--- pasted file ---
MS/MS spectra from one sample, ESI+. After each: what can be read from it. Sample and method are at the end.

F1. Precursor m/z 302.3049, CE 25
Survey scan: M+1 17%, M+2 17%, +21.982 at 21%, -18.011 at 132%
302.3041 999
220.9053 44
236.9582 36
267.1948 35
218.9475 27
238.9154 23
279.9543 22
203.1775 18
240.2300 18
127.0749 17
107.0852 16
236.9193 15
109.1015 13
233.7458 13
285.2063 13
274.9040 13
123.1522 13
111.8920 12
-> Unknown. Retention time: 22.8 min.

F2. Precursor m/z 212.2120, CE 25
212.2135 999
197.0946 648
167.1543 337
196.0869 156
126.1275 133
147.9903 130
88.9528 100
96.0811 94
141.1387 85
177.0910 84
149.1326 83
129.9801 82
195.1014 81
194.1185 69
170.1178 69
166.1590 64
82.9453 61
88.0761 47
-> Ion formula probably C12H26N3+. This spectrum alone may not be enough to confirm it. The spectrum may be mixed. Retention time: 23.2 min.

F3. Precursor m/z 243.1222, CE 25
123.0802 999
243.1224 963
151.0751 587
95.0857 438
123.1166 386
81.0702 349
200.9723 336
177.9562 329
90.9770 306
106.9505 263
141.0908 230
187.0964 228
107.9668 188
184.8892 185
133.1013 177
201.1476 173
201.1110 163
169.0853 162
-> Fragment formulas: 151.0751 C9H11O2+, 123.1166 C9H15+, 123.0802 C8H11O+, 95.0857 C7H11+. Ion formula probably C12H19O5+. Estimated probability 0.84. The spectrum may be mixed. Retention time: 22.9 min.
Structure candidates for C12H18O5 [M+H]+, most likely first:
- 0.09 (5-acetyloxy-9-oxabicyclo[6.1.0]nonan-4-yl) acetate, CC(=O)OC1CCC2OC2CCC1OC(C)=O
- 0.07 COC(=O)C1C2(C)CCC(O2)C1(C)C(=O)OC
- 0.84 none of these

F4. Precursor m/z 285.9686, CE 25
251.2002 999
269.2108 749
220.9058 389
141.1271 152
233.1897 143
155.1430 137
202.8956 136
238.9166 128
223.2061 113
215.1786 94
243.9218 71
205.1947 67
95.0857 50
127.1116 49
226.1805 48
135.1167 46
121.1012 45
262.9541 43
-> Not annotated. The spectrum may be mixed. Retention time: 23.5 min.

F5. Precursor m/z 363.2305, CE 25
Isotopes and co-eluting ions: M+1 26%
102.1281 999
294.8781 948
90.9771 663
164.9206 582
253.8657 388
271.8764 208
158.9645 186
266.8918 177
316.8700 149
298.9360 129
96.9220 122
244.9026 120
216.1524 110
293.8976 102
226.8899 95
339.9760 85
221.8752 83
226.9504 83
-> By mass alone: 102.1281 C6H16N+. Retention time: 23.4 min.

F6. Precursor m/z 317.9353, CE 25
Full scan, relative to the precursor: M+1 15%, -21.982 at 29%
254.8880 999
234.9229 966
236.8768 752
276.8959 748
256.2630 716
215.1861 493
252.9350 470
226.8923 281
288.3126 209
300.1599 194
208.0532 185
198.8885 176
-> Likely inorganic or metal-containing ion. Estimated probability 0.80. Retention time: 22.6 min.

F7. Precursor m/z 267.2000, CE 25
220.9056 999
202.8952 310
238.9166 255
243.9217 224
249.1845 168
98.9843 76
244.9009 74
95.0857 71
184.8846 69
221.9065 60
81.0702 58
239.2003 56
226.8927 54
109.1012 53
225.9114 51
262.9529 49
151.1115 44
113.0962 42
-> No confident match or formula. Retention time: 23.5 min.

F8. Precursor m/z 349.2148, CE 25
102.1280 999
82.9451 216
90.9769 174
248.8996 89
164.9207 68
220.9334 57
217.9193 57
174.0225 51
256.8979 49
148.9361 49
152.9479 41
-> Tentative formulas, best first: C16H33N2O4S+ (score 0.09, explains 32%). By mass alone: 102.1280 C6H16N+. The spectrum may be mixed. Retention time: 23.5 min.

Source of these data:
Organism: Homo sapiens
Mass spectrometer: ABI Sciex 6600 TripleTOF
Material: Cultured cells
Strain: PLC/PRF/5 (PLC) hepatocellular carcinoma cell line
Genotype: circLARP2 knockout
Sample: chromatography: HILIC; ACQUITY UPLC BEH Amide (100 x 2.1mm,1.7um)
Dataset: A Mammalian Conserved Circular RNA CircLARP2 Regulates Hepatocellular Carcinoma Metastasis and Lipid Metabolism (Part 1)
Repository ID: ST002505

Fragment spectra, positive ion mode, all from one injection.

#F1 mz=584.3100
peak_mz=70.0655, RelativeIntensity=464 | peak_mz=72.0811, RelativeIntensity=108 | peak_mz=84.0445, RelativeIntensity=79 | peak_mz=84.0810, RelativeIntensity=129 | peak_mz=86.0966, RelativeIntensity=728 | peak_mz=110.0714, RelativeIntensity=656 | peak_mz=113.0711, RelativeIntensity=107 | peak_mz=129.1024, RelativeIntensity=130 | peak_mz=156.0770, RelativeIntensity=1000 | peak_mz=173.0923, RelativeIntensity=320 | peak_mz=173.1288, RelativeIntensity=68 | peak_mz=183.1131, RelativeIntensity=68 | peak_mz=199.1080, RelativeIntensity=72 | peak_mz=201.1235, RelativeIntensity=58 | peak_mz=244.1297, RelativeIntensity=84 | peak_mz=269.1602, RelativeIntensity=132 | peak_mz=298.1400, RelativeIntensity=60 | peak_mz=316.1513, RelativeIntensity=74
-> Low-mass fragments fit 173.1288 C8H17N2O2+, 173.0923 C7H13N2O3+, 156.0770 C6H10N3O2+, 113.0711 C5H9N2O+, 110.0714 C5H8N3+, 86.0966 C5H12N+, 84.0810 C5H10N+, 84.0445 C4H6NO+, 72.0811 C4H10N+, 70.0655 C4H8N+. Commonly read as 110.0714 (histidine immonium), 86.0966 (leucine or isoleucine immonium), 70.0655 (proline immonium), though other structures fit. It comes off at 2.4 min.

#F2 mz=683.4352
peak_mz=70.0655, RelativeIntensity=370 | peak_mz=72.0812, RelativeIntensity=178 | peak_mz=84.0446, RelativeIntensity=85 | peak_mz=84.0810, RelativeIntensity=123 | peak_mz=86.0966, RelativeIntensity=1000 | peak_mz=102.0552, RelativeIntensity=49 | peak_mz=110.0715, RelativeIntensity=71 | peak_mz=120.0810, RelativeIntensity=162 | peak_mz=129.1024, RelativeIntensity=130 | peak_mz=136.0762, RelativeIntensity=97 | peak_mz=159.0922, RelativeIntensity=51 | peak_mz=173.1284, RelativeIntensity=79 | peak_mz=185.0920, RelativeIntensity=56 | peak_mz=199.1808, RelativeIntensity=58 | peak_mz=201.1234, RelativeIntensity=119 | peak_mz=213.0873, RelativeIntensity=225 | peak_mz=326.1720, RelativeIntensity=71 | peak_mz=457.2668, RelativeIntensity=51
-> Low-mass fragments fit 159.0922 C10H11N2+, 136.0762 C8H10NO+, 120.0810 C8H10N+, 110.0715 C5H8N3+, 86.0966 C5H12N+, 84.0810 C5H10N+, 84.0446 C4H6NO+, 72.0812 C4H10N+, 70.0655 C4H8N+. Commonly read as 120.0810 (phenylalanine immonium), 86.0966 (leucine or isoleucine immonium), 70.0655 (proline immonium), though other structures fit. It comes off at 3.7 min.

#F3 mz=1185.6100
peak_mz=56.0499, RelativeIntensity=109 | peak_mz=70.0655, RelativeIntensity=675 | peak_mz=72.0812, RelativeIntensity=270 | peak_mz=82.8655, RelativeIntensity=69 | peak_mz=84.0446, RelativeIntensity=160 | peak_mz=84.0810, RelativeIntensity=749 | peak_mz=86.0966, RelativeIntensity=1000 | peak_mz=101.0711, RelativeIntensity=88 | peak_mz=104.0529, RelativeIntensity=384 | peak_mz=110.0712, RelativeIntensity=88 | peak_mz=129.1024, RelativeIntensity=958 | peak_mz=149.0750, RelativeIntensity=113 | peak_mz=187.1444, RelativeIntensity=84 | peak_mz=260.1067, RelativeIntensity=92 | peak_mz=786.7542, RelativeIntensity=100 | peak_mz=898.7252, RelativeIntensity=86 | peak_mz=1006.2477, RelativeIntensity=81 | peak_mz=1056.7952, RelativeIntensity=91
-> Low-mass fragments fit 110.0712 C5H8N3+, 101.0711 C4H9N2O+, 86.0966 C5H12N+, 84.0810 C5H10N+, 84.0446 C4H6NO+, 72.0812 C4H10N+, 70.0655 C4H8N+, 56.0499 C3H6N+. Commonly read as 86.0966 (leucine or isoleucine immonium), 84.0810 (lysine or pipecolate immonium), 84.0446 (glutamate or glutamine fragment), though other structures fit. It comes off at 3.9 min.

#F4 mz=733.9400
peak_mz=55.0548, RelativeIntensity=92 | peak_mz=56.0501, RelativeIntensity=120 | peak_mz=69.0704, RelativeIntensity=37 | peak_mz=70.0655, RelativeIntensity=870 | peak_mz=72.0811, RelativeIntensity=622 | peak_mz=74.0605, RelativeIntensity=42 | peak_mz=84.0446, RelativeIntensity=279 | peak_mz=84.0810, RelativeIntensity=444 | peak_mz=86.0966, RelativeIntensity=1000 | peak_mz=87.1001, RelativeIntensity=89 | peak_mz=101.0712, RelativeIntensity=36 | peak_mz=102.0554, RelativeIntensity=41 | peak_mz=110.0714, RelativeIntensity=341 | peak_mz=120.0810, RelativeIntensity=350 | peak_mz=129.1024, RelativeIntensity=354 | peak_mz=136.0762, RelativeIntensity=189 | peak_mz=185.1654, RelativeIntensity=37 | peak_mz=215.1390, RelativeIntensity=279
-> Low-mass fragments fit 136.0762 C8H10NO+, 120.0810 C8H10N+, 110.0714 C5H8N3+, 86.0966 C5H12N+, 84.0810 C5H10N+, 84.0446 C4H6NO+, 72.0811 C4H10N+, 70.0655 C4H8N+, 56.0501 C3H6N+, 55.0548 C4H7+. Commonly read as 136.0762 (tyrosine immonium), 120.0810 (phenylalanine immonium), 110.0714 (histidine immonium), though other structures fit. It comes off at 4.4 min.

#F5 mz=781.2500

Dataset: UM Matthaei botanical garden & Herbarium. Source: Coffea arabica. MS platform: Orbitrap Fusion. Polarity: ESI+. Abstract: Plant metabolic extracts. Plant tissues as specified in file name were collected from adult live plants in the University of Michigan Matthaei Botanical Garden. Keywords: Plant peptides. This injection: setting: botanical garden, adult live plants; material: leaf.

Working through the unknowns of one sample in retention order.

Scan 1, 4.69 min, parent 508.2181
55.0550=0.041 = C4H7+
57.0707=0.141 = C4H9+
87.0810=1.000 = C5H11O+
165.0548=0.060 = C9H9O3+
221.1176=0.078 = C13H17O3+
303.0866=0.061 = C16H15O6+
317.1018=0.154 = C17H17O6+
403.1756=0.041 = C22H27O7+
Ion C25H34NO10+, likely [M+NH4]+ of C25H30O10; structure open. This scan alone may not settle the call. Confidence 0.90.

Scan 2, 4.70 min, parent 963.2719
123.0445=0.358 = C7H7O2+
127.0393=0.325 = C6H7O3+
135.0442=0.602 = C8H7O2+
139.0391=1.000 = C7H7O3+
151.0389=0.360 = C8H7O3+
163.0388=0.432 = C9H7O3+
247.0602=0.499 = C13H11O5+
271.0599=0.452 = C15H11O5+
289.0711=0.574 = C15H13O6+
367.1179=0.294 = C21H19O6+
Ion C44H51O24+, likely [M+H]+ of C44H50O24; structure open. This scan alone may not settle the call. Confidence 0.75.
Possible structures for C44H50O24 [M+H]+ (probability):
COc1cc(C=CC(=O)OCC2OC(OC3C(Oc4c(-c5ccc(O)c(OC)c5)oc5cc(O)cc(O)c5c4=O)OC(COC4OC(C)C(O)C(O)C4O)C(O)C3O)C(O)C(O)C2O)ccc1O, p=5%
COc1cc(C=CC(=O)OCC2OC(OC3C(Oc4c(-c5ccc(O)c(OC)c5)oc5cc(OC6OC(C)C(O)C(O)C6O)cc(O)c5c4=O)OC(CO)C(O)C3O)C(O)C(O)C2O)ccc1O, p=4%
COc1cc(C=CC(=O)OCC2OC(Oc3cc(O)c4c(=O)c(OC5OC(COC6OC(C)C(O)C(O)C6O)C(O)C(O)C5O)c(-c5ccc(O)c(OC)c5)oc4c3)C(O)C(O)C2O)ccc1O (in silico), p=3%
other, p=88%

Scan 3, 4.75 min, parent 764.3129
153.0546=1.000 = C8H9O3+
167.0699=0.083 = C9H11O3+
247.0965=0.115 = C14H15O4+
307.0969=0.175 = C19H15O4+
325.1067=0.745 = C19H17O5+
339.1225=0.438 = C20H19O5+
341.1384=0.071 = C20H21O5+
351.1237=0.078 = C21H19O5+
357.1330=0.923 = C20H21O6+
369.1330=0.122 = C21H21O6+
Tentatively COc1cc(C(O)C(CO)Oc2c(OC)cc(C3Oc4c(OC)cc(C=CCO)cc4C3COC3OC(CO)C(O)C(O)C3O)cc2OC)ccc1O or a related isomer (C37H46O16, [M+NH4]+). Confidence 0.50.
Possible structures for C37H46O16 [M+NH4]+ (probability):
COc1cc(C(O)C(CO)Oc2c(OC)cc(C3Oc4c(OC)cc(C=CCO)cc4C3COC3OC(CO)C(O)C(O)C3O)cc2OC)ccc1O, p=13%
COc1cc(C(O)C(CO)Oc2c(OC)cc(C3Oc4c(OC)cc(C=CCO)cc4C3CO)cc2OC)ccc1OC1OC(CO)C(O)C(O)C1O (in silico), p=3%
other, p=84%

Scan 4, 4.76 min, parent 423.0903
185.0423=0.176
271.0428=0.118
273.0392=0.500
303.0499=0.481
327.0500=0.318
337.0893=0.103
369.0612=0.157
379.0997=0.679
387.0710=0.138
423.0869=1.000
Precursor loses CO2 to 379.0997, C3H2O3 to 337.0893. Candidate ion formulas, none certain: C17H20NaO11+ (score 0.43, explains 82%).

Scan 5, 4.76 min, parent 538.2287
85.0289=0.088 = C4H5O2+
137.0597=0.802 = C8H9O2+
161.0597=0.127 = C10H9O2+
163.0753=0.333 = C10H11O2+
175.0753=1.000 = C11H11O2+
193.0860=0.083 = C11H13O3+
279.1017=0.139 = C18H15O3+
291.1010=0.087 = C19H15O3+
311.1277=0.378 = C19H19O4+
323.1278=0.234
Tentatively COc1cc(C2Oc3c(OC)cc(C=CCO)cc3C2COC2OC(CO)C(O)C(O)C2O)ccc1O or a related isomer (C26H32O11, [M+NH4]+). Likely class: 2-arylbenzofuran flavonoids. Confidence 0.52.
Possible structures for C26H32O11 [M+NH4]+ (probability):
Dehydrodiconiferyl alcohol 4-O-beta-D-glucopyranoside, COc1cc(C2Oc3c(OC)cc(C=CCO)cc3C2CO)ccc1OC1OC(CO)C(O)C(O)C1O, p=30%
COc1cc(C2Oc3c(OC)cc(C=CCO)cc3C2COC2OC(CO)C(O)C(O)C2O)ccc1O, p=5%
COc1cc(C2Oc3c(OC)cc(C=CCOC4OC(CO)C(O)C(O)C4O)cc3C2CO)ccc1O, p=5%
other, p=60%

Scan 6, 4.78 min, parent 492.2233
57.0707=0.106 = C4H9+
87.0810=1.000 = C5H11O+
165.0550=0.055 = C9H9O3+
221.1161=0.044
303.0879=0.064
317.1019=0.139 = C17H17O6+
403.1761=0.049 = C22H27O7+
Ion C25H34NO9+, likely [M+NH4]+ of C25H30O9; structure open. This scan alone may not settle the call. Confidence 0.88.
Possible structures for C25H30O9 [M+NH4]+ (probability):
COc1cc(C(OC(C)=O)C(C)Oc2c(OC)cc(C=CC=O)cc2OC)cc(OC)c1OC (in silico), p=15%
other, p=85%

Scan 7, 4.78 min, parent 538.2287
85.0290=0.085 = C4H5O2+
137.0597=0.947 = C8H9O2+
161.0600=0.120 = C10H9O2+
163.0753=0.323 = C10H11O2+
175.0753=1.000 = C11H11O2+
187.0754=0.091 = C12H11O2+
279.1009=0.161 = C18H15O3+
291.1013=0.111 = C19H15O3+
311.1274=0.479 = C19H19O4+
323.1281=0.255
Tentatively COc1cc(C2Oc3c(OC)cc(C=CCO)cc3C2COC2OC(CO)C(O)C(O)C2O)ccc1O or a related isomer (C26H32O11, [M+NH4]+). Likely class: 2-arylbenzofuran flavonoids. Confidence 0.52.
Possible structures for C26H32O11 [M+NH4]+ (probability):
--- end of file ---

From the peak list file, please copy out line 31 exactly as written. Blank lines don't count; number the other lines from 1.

96.0811 94